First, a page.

Interferons and their application in the diseases of the lung

Chest. 2003 Jan;123(1):209-16. doi: 10.1378/chest.123.1.209.


Interferons (IFNs) are a family of cytokine mediators that are critically involved in alerting the cellular immune system to viral infections of host cells. There are three major classes of IFNs, as follows: IFN-alpha; IFN-beta; and IFN-gamma. IFNs are being investigated and applied in various respiratory disorders, including interstitial lung diseases, lung cancer, malignant mesothelioma, malignant pleural effusions, and respiratory infections. Recent promising preliminary results concerning patients with idiopathic pulmonary fibrosis who have been treated with IFN-gamma1b should prompt the performance of further confirmatory well-designed multicenter trials. IFN-gamma is emerging as an important cytokine for use in the treatment of patients with infectious diseases, including multidrug-resistant pulmonary TB. A better understanding of IFN biology, indications, side effect profiles, and toxicity management will aid in optimizing its use in the treatment of patients. The purpose of this article is, therefore, to review the current clinical use of IFNs in the treatment of patients with respiratory diseases.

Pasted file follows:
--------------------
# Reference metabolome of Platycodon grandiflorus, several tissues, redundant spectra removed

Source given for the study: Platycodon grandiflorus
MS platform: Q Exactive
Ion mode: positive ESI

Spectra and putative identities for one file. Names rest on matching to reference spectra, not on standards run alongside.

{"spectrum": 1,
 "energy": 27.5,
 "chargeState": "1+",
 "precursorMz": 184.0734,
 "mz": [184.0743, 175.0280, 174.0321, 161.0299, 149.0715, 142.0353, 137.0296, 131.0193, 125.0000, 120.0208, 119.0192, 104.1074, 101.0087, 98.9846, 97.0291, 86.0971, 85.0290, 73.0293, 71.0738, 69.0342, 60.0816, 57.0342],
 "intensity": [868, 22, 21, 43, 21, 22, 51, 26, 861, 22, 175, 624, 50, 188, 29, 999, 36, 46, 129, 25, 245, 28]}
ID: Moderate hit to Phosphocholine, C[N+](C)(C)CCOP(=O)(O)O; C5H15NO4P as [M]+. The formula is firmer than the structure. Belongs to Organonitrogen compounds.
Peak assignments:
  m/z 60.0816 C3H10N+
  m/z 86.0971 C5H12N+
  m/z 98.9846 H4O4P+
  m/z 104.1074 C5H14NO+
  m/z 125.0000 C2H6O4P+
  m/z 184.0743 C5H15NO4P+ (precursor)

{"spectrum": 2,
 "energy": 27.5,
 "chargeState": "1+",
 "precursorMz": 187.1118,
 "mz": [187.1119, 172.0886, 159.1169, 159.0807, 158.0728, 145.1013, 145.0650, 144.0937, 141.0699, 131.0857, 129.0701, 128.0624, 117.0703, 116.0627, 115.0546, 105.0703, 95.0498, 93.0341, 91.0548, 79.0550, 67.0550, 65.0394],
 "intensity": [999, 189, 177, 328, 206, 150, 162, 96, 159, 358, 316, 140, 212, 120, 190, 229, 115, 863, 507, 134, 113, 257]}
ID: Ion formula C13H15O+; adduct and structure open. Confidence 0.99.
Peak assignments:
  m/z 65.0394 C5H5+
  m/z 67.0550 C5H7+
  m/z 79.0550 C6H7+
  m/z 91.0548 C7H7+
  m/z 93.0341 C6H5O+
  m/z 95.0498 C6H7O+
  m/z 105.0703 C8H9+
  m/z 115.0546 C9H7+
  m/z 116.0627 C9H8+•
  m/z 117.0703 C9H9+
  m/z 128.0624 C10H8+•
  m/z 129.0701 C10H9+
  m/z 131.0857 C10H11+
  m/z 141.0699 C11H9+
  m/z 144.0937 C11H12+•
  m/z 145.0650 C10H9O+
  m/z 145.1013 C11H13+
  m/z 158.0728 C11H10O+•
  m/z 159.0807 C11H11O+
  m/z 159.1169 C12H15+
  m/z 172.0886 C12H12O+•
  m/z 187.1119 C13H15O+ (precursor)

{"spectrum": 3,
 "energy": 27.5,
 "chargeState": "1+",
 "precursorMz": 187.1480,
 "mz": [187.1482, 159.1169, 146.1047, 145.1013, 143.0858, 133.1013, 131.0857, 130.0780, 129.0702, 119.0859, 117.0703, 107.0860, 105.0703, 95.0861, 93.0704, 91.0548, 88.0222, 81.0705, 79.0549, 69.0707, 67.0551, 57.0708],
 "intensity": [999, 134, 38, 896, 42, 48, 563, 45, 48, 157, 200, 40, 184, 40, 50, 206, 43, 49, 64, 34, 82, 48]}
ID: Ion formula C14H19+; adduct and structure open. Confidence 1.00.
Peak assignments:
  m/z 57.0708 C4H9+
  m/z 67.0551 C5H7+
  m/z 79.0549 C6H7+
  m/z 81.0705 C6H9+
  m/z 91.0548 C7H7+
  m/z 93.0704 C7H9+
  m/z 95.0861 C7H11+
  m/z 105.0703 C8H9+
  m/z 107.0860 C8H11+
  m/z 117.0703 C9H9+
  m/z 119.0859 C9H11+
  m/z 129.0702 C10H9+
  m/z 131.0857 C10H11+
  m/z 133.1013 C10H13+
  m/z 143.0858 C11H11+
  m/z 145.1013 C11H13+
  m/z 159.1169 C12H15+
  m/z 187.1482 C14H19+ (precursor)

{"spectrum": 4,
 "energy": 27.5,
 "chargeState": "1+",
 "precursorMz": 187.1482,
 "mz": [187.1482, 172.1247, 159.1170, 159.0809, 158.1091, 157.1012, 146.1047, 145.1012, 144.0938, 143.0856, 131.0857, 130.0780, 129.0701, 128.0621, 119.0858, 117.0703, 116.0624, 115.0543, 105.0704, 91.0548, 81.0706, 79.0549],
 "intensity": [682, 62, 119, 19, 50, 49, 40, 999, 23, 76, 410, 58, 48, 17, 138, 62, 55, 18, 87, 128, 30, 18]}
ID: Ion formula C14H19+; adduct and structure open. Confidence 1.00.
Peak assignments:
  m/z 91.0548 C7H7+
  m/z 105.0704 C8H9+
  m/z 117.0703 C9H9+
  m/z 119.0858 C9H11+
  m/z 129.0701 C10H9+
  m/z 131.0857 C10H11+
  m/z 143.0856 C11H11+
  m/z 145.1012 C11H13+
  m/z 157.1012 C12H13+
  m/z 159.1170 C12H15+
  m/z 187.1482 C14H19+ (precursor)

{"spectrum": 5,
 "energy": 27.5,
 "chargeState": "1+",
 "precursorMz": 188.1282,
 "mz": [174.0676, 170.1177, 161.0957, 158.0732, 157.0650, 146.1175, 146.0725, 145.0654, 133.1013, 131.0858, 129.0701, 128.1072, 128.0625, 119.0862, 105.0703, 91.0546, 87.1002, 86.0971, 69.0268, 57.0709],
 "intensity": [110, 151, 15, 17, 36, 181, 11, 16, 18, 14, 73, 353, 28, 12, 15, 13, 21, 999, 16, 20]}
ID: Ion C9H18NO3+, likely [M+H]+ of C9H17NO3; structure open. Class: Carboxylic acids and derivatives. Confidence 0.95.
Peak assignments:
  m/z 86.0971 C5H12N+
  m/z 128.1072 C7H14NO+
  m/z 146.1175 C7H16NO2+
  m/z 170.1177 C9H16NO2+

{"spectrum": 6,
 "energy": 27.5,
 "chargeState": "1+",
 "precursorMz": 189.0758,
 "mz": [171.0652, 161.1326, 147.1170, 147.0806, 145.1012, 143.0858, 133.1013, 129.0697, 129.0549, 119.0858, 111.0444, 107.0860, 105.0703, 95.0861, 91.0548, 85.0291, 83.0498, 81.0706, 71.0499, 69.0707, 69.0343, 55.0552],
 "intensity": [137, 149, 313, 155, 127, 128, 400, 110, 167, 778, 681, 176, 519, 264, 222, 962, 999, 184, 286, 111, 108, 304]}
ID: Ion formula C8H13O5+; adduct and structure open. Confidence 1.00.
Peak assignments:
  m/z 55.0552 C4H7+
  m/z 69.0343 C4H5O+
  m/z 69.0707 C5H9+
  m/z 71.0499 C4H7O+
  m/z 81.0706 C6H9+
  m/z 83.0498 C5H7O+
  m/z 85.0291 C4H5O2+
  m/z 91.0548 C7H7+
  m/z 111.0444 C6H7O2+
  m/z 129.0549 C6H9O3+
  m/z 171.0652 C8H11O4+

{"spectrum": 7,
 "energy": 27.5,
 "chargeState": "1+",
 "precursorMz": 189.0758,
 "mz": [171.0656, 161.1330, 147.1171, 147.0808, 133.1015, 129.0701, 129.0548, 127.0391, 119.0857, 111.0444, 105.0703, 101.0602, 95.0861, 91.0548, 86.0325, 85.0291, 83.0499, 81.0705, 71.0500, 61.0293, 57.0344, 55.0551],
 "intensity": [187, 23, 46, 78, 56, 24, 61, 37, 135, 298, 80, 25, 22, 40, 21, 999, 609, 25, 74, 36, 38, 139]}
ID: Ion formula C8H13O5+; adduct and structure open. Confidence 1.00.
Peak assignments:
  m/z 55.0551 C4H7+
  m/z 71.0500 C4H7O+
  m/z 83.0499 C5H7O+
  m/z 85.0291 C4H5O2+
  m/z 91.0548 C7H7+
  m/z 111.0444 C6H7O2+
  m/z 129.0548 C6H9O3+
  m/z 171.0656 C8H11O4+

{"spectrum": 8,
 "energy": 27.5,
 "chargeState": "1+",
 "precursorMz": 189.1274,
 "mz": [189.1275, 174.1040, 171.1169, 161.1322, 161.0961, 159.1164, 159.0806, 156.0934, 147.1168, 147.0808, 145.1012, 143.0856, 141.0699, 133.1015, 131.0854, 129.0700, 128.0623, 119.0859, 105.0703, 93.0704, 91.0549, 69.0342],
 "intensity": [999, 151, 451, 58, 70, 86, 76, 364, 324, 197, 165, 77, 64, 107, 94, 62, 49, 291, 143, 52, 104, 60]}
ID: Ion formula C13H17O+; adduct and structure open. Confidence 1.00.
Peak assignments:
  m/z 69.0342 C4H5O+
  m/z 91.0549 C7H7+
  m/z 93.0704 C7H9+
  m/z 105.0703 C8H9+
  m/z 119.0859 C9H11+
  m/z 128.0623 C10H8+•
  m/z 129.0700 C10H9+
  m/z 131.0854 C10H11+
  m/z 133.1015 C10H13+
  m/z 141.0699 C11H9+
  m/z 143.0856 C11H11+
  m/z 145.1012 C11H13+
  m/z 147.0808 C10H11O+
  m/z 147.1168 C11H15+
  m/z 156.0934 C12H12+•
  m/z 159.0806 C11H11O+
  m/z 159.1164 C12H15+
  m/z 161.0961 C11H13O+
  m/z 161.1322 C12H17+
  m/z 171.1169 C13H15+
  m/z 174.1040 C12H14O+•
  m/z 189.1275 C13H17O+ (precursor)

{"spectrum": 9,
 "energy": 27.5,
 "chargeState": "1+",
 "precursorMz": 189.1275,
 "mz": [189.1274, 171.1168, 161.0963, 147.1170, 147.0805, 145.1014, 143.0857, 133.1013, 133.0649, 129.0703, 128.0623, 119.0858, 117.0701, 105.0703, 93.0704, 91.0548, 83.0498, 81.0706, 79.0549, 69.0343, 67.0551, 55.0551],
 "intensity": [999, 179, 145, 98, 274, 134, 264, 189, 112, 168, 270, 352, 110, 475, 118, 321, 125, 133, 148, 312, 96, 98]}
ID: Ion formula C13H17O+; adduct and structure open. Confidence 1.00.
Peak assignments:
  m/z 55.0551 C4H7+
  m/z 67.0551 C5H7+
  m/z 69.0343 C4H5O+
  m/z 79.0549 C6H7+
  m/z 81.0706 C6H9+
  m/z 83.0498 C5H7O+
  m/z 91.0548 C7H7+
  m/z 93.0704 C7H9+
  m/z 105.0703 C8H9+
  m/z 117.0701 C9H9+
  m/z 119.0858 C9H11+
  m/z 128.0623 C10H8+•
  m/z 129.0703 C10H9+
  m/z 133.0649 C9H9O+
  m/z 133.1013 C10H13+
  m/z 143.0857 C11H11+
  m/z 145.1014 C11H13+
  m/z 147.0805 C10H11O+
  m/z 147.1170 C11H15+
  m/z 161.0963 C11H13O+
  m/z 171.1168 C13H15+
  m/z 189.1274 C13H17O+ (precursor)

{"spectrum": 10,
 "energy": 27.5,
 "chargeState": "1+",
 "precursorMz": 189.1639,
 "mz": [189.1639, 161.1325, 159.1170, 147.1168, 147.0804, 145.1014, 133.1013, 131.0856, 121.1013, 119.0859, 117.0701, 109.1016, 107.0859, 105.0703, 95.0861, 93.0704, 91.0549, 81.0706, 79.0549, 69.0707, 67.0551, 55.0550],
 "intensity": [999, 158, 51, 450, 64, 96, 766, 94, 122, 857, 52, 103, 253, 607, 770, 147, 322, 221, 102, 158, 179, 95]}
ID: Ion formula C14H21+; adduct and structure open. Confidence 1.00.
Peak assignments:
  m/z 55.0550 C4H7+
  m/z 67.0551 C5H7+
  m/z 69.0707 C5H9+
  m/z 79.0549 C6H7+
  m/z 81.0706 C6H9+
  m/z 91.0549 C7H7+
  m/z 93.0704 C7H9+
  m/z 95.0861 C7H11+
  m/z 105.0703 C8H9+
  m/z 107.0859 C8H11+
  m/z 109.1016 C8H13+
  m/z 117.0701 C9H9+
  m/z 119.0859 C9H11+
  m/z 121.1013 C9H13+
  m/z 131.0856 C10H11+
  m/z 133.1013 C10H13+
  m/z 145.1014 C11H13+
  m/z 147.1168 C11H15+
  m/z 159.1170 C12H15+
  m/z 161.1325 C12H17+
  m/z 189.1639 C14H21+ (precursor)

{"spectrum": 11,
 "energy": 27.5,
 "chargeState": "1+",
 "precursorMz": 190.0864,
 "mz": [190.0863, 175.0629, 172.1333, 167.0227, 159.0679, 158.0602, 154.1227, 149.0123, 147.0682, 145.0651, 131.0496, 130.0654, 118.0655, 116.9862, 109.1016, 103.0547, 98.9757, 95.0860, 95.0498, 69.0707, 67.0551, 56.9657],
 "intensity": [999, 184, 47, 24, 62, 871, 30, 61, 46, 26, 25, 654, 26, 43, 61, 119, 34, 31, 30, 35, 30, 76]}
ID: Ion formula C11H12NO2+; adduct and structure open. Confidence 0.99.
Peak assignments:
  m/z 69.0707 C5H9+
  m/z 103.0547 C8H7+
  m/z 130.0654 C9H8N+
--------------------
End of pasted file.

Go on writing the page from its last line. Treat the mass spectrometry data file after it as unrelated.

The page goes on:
Publication types

  • Review

MeSH terms

  • Humans
  • Interferons / therapeutic use*
  • Lung Diseases, Interstitial / drug therapy
  • Lung Neoplasms / drug therapy*
  • Mesothelioma / drug therapy
  • Pleural Effusion, Malignant / drug therapy
  • Respiratory Tract Infections / drug therapy*


  • Interferons